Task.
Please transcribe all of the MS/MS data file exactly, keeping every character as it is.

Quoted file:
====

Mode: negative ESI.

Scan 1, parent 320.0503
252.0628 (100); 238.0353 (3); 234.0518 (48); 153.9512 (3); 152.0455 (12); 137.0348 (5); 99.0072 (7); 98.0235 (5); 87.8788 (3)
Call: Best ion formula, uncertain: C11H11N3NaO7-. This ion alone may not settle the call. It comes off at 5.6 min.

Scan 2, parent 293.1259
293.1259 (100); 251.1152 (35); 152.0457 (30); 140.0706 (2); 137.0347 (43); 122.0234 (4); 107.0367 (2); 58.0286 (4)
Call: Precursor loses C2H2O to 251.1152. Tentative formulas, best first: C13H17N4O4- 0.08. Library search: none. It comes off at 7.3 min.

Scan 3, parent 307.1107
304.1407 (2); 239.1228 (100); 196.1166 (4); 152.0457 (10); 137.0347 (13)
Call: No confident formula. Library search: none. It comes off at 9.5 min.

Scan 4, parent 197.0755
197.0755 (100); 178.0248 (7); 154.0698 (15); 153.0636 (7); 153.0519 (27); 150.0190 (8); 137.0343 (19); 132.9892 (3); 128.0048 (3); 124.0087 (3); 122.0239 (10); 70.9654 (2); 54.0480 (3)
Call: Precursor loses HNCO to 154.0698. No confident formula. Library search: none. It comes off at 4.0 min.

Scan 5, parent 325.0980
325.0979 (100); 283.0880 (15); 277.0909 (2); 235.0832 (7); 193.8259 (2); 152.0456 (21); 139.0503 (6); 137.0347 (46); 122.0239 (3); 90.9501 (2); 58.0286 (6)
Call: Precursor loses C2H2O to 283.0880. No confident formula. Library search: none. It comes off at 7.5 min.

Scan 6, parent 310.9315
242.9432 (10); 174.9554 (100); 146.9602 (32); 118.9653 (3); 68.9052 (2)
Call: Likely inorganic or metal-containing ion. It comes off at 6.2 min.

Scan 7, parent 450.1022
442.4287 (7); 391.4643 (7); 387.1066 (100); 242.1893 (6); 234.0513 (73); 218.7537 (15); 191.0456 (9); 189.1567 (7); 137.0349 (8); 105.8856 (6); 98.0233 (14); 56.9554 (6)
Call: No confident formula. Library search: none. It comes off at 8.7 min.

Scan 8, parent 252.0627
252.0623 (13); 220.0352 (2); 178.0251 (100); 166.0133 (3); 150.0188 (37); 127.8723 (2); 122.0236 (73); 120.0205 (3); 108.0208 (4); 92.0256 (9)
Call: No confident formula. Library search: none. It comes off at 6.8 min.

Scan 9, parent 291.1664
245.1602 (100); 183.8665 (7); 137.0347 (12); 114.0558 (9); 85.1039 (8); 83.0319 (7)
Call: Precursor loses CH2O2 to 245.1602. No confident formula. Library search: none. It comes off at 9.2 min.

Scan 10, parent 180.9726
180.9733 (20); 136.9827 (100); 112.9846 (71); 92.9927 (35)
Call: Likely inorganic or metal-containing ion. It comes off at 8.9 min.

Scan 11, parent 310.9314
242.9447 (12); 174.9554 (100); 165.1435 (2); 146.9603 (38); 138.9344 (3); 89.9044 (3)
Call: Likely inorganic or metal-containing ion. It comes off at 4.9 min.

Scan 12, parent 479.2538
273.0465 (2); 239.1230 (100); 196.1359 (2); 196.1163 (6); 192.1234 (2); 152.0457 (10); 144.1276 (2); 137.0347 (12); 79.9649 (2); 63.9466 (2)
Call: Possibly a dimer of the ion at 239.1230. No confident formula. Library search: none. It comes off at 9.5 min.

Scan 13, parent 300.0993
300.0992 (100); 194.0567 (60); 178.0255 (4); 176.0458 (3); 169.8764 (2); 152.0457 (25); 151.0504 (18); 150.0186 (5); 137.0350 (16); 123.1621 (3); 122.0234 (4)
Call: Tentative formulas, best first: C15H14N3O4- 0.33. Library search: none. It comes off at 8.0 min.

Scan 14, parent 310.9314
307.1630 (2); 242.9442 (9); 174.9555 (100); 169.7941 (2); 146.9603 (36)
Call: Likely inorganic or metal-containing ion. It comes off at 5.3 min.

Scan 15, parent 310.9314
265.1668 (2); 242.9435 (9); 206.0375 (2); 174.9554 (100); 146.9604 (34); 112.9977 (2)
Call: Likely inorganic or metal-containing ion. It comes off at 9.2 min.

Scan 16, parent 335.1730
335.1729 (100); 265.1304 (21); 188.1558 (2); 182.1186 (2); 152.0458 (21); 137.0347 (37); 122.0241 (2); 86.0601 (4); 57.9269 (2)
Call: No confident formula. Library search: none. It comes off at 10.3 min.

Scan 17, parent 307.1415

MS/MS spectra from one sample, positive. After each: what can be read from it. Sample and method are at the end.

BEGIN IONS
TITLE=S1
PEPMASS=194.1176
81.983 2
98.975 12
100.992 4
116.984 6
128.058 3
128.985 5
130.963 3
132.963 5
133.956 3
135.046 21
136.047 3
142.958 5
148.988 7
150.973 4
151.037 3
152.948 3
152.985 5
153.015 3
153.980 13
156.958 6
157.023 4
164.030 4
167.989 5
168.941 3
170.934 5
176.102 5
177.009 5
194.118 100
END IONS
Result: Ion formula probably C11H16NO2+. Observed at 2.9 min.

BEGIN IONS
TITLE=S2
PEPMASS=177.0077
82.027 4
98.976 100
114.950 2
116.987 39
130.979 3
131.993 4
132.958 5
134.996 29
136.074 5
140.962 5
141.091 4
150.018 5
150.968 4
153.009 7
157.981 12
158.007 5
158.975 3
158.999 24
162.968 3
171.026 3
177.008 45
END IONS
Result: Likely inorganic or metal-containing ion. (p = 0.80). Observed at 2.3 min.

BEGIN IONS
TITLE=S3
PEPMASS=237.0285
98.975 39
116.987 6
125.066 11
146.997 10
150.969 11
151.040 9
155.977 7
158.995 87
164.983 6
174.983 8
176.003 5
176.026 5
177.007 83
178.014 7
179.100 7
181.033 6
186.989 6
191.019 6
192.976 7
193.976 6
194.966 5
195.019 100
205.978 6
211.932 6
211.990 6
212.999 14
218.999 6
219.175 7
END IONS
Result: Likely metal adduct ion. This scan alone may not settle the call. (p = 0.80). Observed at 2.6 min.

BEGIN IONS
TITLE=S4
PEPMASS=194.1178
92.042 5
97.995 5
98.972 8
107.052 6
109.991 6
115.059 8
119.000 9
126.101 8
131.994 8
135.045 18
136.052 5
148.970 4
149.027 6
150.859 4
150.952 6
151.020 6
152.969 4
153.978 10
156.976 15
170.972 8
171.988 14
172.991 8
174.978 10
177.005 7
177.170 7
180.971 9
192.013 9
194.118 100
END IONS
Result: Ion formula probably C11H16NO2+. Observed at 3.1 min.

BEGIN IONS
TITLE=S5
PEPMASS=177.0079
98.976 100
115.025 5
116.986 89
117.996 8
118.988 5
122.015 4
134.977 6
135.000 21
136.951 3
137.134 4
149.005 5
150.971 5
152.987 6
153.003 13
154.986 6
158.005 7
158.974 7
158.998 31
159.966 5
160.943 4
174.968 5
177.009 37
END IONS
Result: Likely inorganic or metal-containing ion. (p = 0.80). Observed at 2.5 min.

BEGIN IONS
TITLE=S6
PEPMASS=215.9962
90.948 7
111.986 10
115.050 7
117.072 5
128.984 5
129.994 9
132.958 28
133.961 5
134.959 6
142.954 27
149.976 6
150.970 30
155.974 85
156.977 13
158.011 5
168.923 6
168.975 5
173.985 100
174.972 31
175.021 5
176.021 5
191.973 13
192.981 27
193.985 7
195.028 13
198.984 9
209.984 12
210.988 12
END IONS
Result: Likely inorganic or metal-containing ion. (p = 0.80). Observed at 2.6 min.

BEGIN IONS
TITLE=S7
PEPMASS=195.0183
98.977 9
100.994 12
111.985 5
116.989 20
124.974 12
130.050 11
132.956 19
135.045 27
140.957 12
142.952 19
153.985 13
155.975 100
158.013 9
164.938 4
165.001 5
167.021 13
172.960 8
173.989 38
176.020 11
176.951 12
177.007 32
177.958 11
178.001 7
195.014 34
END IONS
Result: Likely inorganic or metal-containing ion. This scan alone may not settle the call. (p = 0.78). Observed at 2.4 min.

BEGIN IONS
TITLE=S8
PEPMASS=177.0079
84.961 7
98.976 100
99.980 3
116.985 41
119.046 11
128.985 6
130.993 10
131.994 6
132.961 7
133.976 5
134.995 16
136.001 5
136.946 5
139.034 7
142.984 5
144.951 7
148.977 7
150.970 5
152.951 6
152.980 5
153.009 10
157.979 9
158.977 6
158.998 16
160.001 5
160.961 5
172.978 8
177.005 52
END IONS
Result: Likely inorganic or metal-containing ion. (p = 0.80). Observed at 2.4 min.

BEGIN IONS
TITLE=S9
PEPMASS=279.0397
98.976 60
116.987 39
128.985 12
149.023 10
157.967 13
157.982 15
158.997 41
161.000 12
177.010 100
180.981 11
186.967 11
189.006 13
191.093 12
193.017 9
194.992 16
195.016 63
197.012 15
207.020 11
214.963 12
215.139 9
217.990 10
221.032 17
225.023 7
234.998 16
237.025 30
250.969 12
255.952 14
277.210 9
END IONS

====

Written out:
Mode: negative ESI.

Scan 1, parent 320.0503
252.0628 (100); 238.0353 (3); 234.0518 (48); 153.9512 (3); 152.0455 (12); 137.0348 (5); 99.0072 (7); 98.0235 (5); 87.8788 (3)
Call: Best ion formula, uncertain: C11H11N3NaO7-. This ion alone may not settle the call. It comes off at 5.6 min.

Scan 2, parent 293.1259
293.1259 (100); 251.1152 (35); 152.0457 (30); 140.0706 (2); 137.0347 (43); 122.0234 (4); 107.0367 (2); 58.0286 (4)
Call: Precursor loses C2H2O to 251.1152. Tentative formulas, best first: C13H17N4O4- 0.08. Library search: none. It comes off at 7.3 min.

Scan 3, parent 307.1107
304.1407 (2); 239.1228 (100); 196.1166 (4); 152.0457 (10); 137.0347 (13)
Call: No confident formula. Library search: none. It comes off at 9.5 min.

Scan 4, parent 197.0755
197.0755 (100); 178.0248 (7); 154.0698 (15); 153.0636 (7); 153.0519 (27); 150.0190 (8); 137.0343 (19); 132.9892 (3); 128.0048 (3); 124.0087 (3); 122.0239 (10); 70.9654 (2); 54.0480 (3)
Call: Precursor loses HNCO to 154.0698. No confident formula. Library search: none. It comes off at 4.0 min.

Scan 5, parent 325.0980
325.0979 (100); 283.0880 (15); 277.0909 (2); 235.0832 (7); 193.8259 (2); 152.0456 (21); 139.0503 (6); 137.0347 (46); 122.0239 (3); 90.9501 (2); 58.0286 (6)
Call: Precursor loses C2H2O to 283.0880. No confident formula. Library search: none. It comes off at 7.5 min.

Scan 6, parent 310.9315
242.9432 (10); 174.9554 (100); 146.9602 (32); 118.9653 (3); 68.9052 (2)
Call: Likely inorganic or metal-containing ion. It comes off at 6.2 min.

Scan 7, parent 450.1022
442.4287 (7); 391.4643 (7); 387.1066 (100); 242.1893 (6); 234.0513 (73); 218.7537 (15); 191.0456 (9); 189.1567 (7); 137.0349 (8); 105.8856 (6); 98.0233 (14); 56.9554 (6)
Call: No confident formula. Library search: none. It comes off at 8.7 min.

Scan 8, parent 252.0627
252.0623 (13); 220.0352 (2); 178.0251 (100); 166.0133 (3); 150.0188 (37); 127.8723 (2); 122.0236 (73); 120.0205 (3); 108.0208 (4); 92.0256 (9)
Call: No confident formula. Library search: none. It comes off at 6.8 min.

Scan 9, parent 291.1664
245.1602 (100); 183.8665 (7); 137.0347 (12); 114.0558 (9); 85.1039 (8); 83.0319 (7)
Call: Precursor loses CH2O2 to 245.1602. No confident formula. Library search: none. It comes off at 9.2 min.

Scan 10, parent 180.9726
180.9733 (20); 136.9827 (100); 112.9846 (71); 92.9927 (35)
Call: Likely inorganic or metal-containing ion. It comes off at 8.9 min.

Scan 11, parent 310.9314
242.9447 (12); 174.9554 (100); 165.1435 (2); 146.9603 (38); 138.9344 (3); 89.9044 (3)
Call: Likely inorganic or metal-containing ion. It comes off at 4.9 min.

Scan 12, parent 479.2538
273.0465 (2); 239.1230 (100); 196.1359 (2); 196.1163 (6); 192.1234 (2); 152.0457 (10); 144.1276 (2); 137.0347 (12); 79.9649 (2); 63.9466 (2)
Call: Possibly a dimer of the ion at 239.1230. No confident formula. Library search: none. It comes off at 9.5 min.

Scan 13, parent 300.0993
300.0992 (100); 194.0567 (60); 178.0255 (4); 176.0458 (3); 169.8764 (2); 152.0457 (25); 151.0504 (18); 150.0186 (5); 137.0350 (16); 123.1621 (3); 122.0234 (4)
Call: Tentative formulas, best first: C15H14N3O4- 0.33. Library search: none. It comes off at 8.0 min.

Scan 14, parent 310.9314
307.1630 (2); 242.9442 (9); 174.9555 (100); 169.7941 (2); 146.9603 (36)
Call: Likely inorganic or metal-containing ion. It comes off at 5.3 min.

Scan 15, parent 310.9314
265.1668 (2); 242.9435 (9); 206.0375 (2); 174.9554 (100); 146.9604 (34); 112.9977 (2)
Call: Likely inorganic or metal-containing ion. It comes off at 9.2 min.

Scan 16, parent 335.1730
335.1729 (100); 265.1304 (21); 188.1558 (2); 182.1186 (2); 152.0458 (21); 137.0347 (37); 122.0241 (2); 86.0601 (4); 57.9269 (2)
Call: No confident formula. Library search: none. It comes off at 10.3 min.

Scan 17, parent 307.1415

MS/MS spectra from one sample, positive. After each: what can be read from it. Sample and method are at the end.

BEGIN IONS
TITLE=S1
PEPMASS=194.1176
81.983 2
98.975 12
100.992 4
116.984 6
128.058 3
128.985 5
130.963 3
132.963 5
133.956 3
135.046 21
136.047 3
142.958 5
148.988 7
150.973 4
151.037 3
152.948 3
152.985 5
153.015 3
153.980 13
156.958 6
157.023 4
164.030 4
167.989 5
168.941 3
170.934 5
176.102 5
177.009 5
194.118 100
END IONS
Result: Ion formula probably C11H16NO2+. Observed at 2.9 min.

BEGIN IONS
TITLE=S2
PEPMASS=177.0077
82.027 4
98.976 100
114.950 2
116.987 39
130.979 3
131.993 4
132.958 5
134.996 29
136.074 5
140.962 5
141.091 4
150.018 5
150.968 4
153.009 7
157.981 12
158.007 5
158.975 3
158.999 24
162.968 3
171.026 3
177.008 45
END IONS
Result: Likely inorganic or metal-containing ion. (p = 0.80). Observed at 2.3 min.

BEGIN IONS
TITLE=S3
PEPMASS=237.0285
98.975 39
116.987 6
125.066 11
146.997 10
150.969 11
151.040 9
155.977 7
158.995 87
164.983 6
174.983 8
176.003 5
176.026 5
177.007 83
178.014 7
179.100 7
181.033 6
186.989 6
191.019 6
192.976 7
193.976 6
194.966 5
195.019 100
205.978 6
211.932 6
211.990 6
212.999 14
218.999 6
219.175 7
END IONS
Result: Likely metal adduct ion. This scan alone may not settle the call. (p = 0.80). Observed at 2.6 min.

BEGIN IONS
TITLE=S4
PEPMASS=194.1178
92.042 5
97.995 5
98.972 8
107.052 6
109.991 6
115.059 8
119.000 9
126.101 8
131.994 8
135.045 18
136.052 5
148.970 4
149.027 6
150.859 4
150.952 6
151.020 6
152.969 4
153.978 10
156.976 15
170.972 8
171.988 14
172.991 8
174.978 10
177.005 7
177.170 7
180.971 9
192.013 9
194.118 100
END IONS
Result: Ion formula probably C11H16NO2+. Observed at 3.1 min.

BEGIN IONS
TITLE=S5
PEPMASS=177.0079
98.976 100
115.025 5
116.986 89
117.996 8
118.988 5
122.015 4
134.977 6
135.000 21
136.951 3
137.134 4
149.005 5
150.971 5
152.987 6
153.003 13
154.986 6
158.005 7
158.974 7
158.998 31
159.966 5
160.943 4
174.968 5
177.009 37
END IONS
Result: Likely inorganic or metal-containing ion. (p = 0.80). Observed at 2.5 min.

BEGIN IONS
TITLE=S6
PEPMASS=215.9962
90.948 7
111.986 10
115.050 7
117.072 5
128.984 5
129.994 9
132.958 28
133.961 5
134.959 6
142.954 27
149.976 6
150.970 30
155.974 85
156.977 13
158.011 5
168.923 6
168.975 5
173.985 100
174.972 31
175.021 5
176.021 5
191.973 13
192.981 27
193.985 7
195.028 13
198.984 9
209.984 12
210.988 12
END IONS
Result: Likely inorganic or metal-containing ion. (p = 0.80). Observed at 2.6 min.

BEGIN IONS
TITLE=S7
PEPMASS=195.0183
98.977 9
100.994 12
111.985 5
116.989 20
124.974 12
130.050 11
132.956 19
135.045 27
140.957 12
142.952 19
153.985 13
155.975 100
158.013 9
164.938 4
165.001 5
167.021 13
172.960 8
173.989 38
176.020 11
176.951 12
177.007 32
177.958 11
178.001 7
195.014 34
END IONS
Result: Likely inorganic or metal-containing ion. This scan alone may not settle the call. (p = 0.78). Observed at 2.4 min.

BEGIN IONS
TITLE=S8
PEPMASS=177.0079
84.961 7
98.976 100
99.980 3
116.985 41
119.046 11
128.985 6
130.993 10
131.994 6
132.961 7
133.976 5
134.995 16
136.001 5
136.946 5
139.034 7
142.984 5
144.951 7
148.977 7
150.970 5
152.951 6
152.980 5
153.009 10
157.979 9
158.977 6
158.998 16
160.001 5
160.961 5
172.978 8
177.005 52
END IONS
Result: Likely inorganic or metal-containing ion. (p = 0.80). Observed at 2.4 min.

BEGIN IONS
TITLE=S9
PEPMASS=279.0397
98.976 60
116.987 39
128.985 12
149.023 10
157.967 13
157.982 15
158.997 41
161.000 12
177.010 100
180.981 11
186.967 11
189.006 13
191.093 12
193.017 9
194.992 16
195.016 63
197.012 15
207.020 11
214.963 12
215.139 9
217.990 10
221.032 17
225.023 7
234.998 16
237.025 30
250.969 12
255.952 14
277.210 9
END IONS